There are vast applications of peristaltic pumps because of their simple construction and ease of use. The construction of peristaltic pumps does not allow the liquid being pumped to be exposed to the pump’s mechanism. That helps hospitals using these pumps to circulate blood during bypass surgery as a critical part. Used in heart-lung machines, the design of these pumps prevents significant hemolysis – the rupture of destruction of red blood cells. The chief advantage of the design is the compressible polymer tube through which the dispensing liquid passes.
For fluids that must be isolated from the environment, this simple arrangement works very well. For example, it allows pumping slurries with a high solid content and other aggressive chemicals. However, rollers inside the peristaltic pump produce pulsations as they move an on and off a pressure shoe that compresses the tube. These pulsations prevent accurate dispensing.
Drug development and delivery depends largely on accurate dispensing. For example, accurate dispensing and aspirations are extremely important for addressing safety concerns related to tremendously expensive high-potency compounds such as biotech designer molecules used by leading-edge pharmaceuticals. The proteins and synthetic molecular chains composing these compounds are very fragile and highly susceptible to tear. That calls for short setup times and the dispensing tube meeting or exceeding the safety and contamination concerns. The peristaltic pump finds wide applications because it is able to address the above requirements.
One simple method of reducing the pulsations from the peristaltic pump is to increase the number of rollers. However, that is not a very practical idea. A pump with three rollers can greatly reduce its fluid-dispensing variance provided it has one roller in the same starting position when starting each dispense – the pump repeats its starting position every 180 degrees.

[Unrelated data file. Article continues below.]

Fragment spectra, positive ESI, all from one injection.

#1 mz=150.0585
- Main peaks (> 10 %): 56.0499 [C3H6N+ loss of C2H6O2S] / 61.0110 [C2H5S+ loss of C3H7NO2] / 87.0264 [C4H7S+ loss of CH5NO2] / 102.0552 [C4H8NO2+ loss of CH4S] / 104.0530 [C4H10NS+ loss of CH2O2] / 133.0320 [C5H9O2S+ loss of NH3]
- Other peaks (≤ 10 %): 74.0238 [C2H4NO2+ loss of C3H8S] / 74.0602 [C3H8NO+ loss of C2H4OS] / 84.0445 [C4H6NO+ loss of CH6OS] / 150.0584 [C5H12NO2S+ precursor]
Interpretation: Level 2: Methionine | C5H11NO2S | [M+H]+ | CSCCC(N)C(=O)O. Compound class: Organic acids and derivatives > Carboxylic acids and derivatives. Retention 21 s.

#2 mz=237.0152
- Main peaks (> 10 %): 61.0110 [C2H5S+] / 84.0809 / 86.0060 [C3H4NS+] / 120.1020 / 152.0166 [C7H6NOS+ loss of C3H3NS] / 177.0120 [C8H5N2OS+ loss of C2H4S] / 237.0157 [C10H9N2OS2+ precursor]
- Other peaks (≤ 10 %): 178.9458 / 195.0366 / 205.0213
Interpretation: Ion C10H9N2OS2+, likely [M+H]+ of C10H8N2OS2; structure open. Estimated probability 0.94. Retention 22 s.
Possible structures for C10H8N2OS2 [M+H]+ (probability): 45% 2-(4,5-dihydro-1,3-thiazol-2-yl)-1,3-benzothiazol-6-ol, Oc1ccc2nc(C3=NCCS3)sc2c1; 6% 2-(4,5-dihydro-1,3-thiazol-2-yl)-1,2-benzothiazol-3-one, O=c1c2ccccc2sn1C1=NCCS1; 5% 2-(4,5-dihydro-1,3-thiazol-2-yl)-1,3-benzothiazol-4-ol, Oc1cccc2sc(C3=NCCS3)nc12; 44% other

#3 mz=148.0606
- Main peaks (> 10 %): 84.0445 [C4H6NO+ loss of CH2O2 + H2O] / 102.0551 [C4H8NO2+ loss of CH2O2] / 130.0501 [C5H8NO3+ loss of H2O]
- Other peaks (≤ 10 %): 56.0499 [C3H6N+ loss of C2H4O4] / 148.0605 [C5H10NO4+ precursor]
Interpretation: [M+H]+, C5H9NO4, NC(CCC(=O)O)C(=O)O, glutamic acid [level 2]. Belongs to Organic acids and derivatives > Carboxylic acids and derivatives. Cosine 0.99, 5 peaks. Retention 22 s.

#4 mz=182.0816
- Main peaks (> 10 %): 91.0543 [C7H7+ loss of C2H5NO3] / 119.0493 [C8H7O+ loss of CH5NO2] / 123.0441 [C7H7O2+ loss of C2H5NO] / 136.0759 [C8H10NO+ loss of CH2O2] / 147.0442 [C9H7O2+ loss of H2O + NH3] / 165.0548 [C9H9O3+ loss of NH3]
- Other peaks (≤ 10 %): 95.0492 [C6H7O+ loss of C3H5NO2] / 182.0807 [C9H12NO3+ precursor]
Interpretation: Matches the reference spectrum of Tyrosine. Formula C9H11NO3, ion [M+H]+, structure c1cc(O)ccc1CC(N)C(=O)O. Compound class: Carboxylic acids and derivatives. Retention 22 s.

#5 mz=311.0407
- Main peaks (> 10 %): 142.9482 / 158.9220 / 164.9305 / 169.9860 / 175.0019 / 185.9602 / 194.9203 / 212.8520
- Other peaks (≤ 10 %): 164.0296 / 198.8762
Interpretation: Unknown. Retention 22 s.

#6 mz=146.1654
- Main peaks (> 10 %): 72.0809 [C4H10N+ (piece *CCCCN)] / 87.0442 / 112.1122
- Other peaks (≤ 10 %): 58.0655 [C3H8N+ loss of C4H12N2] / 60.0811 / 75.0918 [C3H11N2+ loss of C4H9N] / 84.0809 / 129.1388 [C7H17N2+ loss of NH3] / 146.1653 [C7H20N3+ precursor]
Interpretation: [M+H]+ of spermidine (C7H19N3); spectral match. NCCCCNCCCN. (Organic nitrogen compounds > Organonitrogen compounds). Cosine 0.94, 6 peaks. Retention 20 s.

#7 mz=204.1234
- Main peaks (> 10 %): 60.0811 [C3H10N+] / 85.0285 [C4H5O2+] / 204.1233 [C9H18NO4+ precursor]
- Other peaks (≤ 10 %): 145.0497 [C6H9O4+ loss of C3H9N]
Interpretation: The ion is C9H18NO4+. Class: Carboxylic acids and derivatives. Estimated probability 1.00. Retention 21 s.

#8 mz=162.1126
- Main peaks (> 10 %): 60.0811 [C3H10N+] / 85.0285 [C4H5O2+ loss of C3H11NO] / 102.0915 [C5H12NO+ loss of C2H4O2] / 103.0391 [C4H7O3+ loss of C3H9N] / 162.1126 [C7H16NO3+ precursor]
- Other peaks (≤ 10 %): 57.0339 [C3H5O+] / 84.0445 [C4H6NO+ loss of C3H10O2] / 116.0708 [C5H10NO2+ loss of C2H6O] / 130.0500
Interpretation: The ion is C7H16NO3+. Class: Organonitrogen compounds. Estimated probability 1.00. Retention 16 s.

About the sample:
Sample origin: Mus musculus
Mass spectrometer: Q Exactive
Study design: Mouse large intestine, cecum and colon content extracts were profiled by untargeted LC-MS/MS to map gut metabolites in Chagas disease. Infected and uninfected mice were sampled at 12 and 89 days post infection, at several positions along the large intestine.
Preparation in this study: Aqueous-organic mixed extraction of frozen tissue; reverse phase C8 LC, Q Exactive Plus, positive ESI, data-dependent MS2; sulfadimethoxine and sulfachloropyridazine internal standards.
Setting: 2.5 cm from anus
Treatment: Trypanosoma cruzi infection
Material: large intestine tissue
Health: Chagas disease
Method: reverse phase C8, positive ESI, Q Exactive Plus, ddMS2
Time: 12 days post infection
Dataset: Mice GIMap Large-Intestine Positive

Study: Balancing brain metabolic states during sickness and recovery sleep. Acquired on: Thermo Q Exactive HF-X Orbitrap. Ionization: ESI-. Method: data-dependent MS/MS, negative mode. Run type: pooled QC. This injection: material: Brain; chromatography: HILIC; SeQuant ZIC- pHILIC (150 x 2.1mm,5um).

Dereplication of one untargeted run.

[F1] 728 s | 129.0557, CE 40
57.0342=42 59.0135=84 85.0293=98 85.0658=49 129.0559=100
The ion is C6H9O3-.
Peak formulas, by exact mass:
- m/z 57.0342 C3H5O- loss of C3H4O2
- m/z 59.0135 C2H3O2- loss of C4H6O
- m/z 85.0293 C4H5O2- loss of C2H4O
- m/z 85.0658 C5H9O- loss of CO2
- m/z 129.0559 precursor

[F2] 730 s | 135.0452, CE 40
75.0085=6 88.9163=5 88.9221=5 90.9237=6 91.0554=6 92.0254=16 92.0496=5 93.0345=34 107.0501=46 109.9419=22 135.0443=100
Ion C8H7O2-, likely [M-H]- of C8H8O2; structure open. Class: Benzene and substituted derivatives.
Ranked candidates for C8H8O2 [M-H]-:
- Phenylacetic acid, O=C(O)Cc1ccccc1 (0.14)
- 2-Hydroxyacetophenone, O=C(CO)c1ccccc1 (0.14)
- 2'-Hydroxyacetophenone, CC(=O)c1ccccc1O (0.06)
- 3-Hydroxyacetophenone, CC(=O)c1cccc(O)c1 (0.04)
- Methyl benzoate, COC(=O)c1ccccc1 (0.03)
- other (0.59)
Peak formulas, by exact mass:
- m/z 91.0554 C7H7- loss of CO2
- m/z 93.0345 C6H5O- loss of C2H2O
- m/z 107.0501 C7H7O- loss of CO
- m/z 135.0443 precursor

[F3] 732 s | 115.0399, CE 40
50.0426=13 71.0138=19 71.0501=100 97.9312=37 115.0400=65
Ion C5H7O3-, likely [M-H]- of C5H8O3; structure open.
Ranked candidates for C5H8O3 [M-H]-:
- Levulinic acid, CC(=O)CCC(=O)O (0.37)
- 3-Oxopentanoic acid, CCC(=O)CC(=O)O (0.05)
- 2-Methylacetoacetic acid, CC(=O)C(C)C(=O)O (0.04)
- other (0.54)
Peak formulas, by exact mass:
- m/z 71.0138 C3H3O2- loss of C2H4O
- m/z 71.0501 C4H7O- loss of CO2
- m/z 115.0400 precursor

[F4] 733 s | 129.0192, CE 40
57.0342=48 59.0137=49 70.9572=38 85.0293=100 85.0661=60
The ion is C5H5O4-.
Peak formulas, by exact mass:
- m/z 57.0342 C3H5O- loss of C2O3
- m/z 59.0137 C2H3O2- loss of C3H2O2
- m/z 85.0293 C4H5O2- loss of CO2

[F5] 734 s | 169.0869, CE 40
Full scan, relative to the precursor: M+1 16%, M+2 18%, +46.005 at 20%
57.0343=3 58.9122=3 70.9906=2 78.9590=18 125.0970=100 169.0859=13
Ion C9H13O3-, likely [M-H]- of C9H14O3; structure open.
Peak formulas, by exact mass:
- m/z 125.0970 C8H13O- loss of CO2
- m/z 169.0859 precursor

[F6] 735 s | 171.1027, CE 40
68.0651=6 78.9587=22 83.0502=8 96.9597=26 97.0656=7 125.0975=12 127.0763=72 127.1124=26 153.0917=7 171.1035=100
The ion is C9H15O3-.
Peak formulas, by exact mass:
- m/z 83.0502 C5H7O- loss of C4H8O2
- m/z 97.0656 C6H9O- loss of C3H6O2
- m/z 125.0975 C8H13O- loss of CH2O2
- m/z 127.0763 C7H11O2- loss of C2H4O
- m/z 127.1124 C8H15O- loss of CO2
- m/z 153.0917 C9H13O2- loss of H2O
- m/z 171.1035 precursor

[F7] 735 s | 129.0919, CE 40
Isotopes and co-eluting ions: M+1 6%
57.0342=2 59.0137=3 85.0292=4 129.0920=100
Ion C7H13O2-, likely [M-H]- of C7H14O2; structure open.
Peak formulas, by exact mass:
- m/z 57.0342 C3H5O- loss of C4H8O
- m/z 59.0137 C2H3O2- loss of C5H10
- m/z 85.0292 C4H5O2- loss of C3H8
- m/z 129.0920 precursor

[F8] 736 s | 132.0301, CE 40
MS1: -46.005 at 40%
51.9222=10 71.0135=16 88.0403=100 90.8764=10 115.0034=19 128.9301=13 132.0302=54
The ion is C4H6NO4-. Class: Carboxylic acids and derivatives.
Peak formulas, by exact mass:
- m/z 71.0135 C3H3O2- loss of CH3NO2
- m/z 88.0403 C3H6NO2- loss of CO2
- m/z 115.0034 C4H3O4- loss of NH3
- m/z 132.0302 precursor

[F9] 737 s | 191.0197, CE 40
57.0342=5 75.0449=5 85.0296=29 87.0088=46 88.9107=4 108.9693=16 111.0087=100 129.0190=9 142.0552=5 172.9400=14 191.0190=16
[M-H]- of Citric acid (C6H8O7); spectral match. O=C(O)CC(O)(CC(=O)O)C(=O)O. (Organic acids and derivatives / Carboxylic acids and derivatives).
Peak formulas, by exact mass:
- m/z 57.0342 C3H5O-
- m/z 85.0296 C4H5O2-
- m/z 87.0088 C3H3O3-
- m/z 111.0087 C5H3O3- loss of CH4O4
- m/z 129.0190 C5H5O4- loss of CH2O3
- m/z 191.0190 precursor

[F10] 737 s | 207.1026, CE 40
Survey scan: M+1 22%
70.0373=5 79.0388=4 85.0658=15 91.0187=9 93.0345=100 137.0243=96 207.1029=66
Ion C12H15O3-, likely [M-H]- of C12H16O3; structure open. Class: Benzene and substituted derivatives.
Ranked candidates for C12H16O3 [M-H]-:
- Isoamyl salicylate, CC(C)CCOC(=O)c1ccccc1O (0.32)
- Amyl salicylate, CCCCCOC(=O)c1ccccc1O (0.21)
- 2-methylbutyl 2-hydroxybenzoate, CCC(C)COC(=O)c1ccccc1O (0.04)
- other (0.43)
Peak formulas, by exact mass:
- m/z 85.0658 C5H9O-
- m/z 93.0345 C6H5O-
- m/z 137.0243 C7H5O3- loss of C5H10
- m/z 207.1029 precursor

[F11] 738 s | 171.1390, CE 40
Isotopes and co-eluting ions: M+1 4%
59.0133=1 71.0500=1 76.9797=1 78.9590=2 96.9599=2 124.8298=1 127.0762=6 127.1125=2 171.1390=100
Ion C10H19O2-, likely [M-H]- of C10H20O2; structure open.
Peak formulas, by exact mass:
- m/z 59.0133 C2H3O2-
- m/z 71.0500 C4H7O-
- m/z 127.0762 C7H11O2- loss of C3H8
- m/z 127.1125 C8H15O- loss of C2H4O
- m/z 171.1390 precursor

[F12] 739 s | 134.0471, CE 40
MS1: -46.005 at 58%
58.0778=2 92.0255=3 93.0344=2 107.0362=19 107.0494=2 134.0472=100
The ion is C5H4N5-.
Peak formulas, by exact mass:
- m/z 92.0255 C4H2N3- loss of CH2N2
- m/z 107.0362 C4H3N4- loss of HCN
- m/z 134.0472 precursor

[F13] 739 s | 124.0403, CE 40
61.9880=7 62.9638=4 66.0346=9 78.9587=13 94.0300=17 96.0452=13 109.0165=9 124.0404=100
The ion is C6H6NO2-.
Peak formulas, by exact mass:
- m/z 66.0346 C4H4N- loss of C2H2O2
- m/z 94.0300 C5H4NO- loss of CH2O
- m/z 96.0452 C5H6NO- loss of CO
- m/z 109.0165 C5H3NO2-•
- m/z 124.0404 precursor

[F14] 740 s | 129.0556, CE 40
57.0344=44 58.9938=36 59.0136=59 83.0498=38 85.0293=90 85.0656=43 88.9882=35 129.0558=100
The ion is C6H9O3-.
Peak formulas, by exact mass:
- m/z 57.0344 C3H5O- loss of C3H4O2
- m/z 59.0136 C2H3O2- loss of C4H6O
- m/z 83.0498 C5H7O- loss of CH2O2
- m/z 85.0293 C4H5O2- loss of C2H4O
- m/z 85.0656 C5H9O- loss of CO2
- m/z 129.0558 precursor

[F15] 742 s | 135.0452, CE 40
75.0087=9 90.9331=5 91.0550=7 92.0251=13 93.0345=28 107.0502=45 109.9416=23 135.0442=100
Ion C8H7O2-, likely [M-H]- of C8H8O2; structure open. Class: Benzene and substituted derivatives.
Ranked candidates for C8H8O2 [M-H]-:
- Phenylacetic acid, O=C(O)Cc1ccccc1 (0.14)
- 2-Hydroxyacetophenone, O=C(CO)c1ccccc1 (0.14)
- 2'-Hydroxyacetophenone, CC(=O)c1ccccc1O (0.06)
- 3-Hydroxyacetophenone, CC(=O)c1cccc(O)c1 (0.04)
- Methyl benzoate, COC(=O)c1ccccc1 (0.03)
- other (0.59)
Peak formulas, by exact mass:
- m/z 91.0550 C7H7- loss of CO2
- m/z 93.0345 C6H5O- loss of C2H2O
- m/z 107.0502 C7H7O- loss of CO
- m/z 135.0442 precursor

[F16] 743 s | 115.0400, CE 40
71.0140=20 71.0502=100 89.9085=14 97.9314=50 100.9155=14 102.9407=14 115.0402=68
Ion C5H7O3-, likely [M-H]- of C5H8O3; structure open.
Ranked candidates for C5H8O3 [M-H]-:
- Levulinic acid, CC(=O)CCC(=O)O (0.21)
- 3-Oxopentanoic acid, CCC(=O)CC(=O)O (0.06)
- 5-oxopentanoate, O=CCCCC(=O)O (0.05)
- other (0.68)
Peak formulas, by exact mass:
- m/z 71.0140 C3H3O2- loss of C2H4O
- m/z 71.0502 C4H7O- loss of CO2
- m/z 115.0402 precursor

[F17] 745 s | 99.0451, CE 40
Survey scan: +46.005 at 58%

An integrated motor solution with signal inputs and outputs for roller positioning makes this a possibility. The design allows the pump to dispense volumes made from multiple revolutions plus some fraction of a revolution. With roller positioning, it is possible to take into consideration the fraction of the revolution and ignore the complete revolutions. External valves help with the dispensing of fluid from the peristaltic pump to control the starting position of the next roller without dispensing.
In practice, the motor allows the pump to dispense and then operates the valve, allowing the rollers to be positioned to the same starting point for the subsequent dispense cycle. The process ensures a precise and repeatable quantity of dispensing. Usually, drip retention is also used to bring back the fluid into the tube. This is to prevent a drip of the fluid when closing the dispense valve. Usually, that causes a small amount of fluid to be wasted. This can be prevented by repositioning the next roller in a positive or a negative direction to minimize the fluid waste.
Another method is to use multiple tube peristaltic system. The rollers in this system are intentionally offset and the output of the tubes combined. This effectively increases the total number of rollers, minimizing pulsations. Here, one of the legs becomes the waste tube and the dispense valve is positioned after the combined outlet.